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Claisen Condensation of esters

Description: When esters are treated with strong base, an enolate can be formed. The resulting enolate can add to another ester, resulting in a substitution at the carbonyl carbon.

Notes: The base for this process is usually the alkoxide of the ester (“alkoxide” is the conjugate base of an alcohol). Although not explicitly stated, it is safe to assume that there are more than two equivalents of the ester. The reaction between two esters is called the Claisen condensation. An intramolecular version that forms a ring is called the Dieckmann condensation.


Notes: Examples 1 and 2 show typical Claisen condensations. Note how the base used is generally the alkoxide corresponding to the ester. That’s because use of hydroxide ion (HO–) would lead to hydrolysis of the ester, and the use of a different alkoxide would result in transesterification. It’s assumed that 2 equivalents of ester is used here. Example 3 shows formation of a ketone enolate followed by addition to the ester (still called a Claisen condensation.) Example 4 shows a crossed Claisen condensation using the bulky base litihum di-isopropyl amide (LDA) which irreversibly forms the enolate of the first ester; addition of the second ester results in condensation.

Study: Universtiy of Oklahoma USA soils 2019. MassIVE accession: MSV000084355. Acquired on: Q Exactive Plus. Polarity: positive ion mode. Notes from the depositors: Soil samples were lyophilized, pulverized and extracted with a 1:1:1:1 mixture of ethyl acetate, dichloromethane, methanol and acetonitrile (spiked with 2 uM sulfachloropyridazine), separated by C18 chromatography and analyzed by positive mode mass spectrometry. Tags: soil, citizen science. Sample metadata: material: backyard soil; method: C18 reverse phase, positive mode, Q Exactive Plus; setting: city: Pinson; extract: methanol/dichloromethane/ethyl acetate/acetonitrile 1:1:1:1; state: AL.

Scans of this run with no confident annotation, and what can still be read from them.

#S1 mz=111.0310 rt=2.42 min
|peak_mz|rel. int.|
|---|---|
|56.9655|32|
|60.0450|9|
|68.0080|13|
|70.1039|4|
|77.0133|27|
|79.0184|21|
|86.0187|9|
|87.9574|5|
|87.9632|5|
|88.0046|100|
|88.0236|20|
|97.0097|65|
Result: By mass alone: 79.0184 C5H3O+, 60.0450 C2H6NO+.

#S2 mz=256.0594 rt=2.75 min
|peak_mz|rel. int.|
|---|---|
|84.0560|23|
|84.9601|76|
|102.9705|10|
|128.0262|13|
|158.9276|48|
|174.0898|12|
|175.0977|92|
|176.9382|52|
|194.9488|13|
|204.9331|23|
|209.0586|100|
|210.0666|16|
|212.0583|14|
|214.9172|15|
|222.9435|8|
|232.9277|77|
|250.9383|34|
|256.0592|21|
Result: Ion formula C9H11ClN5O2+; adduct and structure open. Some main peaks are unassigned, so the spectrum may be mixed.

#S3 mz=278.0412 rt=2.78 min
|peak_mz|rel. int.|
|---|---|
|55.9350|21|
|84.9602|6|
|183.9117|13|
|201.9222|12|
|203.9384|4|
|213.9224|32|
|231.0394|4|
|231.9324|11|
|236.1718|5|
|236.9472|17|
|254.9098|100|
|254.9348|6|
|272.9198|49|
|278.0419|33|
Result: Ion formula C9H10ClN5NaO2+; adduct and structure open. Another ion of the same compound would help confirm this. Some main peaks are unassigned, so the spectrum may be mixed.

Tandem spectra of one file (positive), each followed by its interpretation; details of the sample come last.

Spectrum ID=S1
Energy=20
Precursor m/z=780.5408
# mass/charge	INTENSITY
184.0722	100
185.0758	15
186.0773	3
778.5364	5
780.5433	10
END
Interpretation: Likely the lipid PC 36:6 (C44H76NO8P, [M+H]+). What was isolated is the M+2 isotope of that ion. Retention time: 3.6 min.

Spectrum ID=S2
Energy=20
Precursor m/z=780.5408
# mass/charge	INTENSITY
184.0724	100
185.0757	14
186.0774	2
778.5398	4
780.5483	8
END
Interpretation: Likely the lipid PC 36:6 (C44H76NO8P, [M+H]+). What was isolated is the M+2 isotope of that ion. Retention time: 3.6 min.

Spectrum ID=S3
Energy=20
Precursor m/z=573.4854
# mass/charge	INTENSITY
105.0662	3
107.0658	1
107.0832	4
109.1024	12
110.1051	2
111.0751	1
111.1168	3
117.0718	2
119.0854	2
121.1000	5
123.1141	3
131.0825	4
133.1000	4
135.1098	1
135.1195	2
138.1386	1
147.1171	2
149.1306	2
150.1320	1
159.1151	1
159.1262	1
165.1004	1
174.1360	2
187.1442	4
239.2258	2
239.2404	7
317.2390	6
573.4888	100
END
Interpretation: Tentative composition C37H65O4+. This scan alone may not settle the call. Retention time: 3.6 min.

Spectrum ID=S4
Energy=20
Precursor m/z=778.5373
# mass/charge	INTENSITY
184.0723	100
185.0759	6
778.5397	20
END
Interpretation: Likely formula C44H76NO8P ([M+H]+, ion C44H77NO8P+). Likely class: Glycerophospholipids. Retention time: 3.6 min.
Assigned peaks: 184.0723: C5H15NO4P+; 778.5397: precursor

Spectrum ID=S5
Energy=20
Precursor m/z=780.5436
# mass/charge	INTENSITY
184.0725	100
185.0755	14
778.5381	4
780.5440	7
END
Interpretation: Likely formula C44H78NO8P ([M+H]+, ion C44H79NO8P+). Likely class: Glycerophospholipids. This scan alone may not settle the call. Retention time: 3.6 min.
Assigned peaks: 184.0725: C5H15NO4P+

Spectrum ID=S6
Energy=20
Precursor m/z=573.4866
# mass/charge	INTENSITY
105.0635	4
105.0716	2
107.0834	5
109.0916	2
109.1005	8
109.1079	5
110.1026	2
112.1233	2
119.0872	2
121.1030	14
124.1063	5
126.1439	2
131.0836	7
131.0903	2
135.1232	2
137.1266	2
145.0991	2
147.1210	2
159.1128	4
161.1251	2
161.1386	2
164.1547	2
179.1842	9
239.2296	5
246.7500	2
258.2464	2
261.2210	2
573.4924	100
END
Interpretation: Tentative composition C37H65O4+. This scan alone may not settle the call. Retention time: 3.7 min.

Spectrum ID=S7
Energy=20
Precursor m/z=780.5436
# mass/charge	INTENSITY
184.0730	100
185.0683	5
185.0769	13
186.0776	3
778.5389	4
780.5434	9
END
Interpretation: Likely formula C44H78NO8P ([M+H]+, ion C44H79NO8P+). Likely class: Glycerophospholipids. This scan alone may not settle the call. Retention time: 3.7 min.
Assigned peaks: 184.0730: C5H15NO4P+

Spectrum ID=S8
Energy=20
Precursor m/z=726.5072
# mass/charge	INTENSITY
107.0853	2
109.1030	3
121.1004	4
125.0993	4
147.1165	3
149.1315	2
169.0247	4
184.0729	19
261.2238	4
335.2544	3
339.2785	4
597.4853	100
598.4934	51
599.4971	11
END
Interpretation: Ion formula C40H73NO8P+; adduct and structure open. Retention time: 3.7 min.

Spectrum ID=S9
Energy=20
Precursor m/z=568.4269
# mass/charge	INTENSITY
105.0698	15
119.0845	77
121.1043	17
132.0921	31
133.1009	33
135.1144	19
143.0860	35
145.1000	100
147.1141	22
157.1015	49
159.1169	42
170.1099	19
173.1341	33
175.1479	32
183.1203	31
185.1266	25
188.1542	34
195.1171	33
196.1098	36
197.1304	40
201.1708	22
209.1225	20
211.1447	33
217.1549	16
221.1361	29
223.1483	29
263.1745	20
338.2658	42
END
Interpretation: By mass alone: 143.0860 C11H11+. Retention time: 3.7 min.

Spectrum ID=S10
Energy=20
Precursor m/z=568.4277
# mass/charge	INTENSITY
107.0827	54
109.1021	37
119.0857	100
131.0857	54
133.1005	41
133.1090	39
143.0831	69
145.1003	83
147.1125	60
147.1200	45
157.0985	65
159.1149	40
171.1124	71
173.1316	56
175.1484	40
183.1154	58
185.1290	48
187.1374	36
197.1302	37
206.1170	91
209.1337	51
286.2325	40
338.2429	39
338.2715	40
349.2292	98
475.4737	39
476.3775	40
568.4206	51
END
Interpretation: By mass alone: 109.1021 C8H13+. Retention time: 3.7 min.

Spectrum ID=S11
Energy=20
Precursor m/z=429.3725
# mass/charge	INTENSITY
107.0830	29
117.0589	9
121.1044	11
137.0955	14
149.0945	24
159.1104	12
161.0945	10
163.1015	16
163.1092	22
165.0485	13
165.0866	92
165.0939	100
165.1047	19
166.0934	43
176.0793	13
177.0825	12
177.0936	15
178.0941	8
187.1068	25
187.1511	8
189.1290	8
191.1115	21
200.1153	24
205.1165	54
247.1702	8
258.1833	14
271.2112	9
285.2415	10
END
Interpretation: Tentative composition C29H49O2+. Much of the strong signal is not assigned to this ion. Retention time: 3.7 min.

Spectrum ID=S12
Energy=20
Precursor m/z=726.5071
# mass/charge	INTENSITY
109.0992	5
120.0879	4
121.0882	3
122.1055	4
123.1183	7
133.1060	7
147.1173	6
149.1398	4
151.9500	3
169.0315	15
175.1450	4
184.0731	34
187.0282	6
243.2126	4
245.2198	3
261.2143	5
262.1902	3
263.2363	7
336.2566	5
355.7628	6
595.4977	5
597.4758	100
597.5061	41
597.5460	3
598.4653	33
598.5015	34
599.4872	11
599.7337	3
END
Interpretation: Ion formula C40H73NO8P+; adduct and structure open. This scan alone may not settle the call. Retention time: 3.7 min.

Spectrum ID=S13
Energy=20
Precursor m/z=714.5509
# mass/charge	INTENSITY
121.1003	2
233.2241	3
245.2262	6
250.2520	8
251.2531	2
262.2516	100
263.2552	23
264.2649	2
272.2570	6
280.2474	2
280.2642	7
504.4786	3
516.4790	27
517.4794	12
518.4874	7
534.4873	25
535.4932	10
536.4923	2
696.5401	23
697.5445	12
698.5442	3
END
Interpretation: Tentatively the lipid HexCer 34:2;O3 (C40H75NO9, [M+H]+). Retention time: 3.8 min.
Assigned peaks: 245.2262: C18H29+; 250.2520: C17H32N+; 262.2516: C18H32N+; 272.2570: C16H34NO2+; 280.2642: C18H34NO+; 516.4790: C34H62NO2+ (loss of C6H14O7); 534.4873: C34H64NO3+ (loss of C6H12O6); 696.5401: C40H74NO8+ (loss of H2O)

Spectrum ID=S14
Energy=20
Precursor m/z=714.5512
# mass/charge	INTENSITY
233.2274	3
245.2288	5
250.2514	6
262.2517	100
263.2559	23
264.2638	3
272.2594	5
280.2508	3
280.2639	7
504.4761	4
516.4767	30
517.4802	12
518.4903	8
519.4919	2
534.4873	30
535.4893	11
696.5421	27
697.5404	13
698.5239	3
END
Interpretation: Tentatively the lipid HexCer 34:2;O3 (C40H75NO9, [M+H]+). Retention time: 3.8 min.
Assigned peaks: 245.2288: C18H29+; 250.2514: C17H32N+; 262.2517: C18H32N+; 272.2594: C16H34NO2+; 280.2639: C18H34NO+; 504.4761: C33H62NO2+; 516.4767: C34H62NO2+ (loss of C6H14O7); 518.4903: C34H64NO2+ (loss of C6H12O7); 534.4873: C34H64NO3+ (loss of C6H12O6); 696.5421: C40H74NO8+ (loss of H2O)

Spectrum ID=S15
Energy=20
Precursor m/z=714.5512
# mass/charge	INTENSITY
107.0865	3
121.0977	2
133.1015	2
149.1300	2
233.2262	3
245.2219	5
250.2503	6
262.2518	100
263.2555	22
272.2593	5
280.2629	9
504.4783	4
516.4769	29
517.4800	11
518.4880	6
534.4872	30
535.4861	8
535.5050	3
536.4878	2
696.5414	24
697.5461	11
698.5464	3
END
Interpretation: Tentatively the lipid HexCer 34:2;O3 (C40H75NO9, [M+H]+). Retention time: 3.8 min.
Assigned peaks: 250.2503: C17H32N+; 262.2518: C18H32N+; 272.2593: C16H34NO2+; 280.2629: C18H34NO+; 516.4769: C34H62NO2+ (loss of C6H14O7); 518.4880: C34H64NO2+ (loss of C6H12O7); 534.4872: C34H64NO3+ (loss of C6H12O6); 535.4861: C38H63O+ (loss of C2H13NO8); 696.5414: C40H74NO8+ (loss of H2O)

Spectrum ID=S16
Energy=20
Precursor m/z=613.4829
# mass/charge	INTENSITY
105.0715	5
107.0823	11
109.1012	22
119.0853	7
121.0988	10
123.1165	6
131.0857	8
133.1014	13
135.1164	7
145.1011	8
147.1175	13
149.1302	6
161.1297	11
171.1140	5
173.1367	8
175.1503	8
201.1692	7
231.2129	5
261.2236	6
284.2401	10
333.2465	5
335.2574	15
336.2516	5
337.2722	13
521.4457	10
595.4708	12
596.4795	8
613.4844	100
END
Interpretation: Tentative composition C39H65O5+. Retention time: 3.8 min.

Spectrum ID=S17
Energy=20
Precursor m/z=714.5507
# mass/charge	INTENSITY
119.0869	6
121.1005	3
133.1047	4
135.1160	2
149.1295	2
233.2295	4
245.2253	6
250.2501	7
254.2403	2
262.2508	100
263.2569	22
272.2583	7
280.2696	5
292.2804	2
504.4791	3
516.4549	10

The fifth example shows the intramolecular version of this reaction which is called the Dieckmann reaction.

Mechanism:   Strong base removes a proton from the carbon adjacent to the ester carbonyl (Step 1, arrows A and B) forming the enolate, which attacks a second equivalent of ester in a 1,2-addition (Step 2, arrows C and D) forming a tetrahedral intermediate. Elimination of alkoxide (Step 3, arrows E and F) then results in the beta-keto ester product.

Notes:  Note that base is catalytic in this reaction.